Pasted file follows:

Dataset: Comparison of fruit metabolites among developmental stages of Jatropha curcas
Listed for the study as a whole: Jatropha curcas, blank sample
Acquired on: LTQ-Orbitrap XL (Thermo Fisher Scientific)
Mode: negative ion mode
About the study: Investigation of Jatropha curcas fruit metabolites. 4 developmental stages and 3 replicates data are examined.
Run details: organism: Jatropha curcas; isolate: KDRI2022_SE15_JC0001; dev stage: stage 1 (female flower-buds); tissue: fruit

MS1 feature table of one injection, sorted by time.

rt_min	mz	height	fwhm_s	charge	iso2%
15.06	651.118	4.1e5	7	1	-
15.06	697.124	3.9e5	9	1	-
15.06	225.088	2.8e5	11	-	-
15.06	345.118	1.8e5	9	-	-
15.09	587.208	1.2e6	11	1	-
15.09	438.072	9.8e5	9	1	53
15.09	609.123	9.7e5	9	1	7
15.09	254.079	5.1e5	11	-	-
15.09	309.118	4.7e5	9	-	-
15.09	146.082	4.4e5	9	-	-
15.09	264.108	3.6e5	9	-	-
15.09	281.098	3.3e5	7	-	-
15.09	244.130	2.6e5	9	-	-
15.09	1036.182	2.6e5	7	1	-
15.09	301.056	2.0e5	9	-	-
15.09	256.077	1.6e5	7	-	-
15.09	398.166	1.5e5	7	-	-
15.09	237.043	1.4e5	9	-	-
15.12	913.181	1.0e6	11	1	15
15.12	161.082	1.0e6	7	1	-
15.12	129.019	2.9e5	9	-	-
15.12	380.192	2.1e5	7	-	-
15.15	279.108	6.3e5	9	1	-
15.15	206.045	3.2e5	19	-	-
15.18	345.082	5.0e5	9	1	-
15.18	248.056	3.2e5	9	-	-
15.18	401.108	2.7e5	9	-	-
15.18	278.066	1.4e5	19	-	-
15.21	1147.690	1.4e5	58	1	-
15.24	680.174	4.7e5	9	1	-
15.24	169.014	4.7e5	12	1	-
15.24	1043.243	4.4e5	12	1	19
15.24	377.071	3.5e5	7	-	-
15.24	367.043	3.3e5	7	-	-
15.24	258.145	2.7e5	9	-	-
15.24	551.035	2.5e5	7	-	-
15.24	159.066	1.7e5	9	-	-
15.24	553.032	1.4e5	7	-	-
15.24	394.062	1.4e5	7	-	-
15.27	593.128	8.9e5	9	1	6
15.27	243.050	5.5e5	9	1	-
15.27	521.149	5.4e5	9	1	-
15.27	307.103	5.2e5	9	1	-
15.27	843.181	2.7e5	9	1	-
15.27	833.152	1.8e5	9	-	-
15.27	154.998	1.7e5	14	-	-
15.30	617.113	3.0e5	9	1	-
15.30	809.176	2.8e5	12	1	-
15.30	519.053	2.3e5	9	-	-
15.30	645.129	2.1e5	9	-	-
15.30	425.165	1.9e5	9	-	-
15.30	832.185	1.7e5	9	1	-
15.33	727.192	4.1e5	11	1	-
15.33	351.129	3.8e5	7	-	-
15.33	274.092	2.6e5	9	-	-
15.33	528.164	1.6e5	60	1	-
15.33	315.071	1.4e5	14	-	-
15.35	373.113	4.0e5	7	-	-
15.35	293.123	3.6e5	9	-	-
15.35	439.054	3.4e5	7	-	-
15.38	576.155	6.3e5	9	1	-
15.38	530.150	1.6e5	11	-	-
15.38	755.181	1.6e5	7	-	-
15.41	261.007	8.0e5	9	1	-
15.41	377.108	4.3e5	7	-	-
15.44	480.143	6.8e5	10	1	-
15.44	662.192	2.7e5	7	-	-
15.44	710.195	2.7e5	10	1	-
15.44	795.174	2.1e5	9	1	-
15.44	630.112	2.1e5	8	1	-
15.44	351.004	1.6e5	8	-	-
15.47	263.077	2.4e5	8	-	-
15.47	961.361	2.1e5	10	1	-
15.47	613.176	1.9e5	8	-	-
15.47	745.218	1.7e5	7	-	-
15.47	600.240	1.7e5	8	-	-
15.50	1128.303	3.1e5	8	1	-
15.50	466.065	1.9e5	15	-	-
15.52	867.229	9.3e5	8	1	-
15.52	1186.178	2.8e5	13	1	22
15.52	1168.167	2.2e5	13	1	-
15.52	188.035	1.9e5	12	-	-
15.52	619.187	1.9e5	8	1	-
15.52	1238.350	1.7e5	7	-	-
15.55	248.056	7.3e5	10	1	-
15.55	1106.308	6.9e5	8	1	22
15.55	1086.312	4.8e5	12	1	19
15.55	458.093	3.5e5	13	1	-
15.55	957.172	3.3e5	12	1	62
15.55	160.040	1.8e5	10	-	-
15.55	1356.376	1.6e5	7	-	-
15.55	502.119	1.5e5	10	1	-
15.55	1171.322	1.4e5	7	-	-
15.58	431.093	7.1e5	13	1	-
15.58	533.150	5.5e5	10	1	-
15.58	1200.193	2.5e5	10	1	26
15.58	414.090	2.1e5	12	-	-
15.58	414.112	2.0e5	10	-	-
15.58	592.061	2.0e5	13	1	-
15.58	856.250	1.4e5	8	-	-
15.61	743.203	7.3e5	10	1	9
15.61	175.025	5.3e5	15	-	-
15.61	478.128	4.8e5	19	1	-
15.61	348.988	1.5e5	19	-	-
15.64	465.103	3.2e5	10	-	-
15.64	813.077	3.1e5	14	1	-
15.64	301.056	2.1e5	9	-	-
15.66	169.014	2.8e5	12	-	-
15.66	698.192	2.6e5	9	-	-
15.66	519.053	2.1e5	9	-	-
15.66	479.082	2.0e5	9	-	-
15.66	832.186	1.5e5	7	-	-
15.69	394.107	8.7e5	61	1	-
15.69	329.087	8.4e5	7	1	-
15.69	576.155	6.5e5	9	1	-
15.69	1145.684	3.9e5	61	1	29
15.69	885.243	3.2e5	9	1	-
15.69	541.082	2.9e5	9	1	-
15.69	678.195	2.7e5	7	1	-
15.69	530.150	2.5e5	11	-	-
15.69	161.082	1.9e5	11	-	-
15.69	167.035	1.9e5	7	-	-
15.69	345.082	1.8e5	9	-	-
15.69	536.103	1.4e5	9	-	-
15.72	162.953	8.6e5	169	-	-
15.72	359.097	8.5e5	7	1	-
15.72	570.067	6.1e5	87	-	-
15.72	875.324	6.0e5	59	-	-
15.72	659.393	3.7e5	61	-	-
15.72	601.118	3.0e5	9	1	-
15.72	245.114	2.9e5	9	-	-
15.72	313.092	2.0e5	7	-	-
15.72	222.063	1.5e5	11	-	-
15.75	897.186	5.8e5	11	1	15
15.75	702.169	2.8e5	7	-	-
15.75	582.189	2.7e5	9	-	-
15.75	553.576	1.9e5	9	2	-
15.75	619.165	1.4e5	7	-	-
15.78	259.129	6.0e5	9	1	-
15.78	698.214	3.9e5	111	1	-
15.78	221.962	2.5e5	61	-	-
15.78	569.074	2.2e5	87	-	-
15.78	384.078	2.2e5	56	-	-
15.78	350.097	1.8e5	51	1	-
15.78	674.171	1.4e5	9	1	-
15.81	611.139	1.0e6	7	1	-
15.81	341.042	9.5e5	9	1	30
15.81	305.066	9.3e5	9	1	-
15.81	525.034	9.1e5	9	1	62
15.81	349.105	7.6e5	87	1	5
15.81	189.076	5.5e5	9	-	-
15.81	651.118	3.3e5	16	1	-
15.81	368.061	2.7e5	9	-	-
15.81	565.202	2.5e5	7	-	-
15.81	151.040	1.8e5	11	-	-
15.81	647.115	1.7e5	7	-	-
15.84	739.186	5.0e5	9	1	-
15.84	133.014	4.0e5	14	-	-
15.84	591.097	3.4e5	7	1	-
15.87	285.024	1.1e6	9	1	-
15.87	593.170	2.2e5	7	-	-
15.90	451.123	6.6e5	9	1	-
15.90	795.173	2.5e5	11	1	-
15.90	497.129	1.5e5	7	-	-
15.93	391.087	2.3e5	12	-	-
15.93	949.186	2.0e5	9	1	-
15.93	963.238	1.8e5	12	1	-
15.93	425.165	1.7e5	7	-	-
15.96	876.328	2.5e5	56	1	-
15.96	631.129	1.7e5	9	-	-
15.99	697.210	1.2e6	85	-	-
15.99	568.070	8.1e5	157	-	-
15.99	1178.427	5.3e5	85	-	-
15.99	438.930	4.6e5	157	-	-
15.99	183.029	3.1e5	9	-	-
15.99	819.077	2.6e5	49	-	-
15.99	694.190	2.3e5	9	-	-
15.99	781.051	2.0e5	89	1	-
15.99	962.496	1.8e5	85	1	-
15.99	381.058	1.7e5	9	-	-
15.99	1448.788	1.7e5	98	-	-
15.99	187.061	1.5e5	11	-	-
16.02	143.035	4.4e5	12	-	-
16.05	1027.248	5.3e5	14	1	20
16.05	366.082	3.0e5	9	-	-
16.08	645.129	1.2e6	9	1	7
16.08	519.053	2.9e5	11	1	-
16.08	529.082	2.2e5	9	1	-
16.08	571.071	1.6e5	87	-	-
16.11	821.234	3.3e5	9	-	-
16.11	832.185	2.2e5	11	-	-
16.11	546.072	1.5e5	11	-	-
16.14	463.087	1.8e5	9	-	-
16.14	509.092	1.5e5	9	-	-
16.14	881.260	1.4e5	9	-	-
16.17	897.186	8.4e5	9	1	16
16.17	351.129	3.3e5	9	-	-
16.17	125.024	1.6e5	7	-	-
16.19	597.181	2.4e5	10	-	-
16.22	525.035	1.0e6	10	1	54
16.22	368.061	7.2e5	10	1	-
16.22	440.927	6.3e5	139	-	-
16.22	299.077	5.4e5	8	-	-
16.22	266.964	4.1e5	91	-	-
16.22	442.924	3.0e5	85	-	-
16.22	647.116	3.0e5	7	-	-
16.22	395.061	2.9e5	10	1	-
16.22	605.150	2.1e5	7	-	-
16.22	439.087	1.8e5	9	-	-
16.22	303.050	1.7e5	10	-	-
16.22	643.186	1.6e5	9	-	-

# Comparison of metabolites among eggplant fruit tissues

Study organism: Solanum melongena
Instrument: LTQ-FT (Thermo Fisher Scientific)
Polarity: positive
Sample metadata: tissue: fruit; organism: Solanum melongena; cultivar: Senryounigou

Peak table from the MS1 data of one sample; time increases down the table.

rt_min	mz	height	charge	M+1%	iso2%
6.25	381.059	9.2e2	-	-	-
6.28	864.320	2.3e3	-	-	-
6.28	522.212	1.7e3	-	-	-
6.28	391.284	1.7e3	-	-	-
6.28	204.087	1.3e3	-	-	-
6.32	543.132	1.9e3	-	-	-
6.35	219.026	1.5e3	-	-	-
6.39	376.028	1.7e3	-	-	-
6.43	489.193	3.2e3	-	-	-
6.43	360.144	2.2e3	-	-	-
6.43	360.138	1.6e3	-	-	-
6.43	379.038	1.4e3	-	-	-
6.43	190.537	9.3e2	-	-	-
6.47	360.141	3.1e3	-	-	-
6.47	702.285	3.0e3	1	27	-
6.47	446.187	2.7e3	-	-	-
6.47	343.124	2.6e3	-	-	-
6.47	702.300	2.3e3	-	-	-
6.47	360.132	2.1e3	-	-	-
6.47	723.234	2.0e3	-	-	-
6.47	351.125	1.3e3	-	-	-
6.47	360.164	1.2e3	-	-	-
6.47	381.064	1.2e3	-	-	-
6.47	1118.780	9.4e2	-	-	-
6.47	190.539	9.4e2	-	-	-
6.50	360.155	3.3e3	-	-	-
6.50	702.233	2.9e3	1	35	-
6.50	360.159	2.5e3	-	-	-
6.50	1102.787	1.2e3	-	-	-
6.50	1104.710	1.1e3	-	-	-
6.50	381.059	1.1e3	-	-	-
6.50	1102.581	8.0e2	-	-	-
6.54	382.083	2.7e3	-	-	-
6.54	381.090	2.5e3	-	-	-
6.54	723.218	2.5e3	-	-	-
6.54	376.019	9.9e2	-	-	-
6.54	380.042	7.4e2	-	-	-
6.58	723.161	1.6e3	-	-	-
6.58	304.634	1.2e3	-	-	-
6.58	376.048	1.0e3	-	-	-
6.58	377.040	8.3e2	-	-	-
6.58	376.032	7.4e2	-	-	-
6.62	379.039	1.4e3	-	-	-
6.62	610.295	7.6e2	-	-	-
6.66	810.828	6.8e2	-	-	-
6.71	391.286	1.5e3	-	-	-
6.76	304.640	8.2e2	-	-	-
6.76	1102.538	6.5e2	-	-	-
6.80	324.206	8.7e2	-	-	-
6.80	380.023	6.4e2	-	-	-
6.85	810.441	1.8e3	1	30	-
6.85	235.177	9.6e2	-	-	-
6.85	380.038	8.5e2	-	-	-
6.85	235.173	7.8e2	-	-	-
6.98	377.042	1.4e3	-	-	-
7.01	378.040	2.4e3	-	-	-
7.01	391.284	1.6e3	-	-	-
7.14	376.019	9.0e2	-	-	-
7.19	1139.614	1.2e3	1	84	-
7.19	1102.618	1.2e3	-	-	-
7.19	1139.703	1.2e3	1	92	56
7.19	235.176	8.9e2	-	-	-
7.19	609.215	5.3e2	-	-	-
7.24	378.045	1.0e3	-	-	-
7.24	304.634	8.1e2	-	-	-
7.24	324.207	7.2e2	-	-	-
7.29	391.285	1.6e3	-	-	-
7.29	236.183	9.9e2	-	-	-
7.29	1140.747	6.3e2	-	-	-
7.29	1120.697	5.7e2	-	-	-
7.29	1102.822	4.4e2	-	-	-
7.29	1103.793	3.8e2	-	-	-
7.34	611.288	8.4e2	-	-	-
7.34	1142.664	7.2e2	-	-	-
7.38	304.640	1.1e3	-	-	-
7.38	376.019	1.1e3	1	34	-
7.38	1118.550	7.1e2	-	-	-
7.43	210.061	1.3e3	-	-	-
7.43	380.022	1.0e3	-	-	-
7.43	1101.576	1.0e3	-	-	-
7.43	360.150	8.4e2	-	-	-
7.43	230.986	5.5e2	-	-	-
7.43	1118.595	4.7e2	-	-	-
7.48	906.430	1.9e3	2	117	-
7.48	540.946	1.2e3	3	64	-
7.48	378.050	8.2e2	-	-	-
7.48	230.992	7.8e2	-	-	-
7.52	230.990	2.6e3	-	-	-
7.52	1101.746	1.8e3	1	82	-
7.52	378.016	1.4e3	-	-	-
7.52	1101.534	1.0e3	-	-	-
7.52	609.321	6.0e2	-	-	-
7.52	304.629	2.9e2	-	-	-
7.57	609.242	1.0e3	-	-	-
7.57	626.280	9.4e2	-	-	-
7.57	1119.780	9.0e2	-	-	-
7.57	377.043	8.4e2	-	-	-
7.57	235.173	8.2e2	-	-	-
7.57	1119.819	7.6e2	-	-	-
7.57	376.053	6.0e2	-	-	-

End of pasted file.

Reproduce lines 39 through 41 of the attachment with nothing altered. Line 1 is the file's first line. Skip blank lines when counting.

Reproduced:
15.24	169.014	4.7e5	12	1	-
15.24	1043.243	4.4e5	12	1	19
15.24	377.071	3.5e5	7	-	-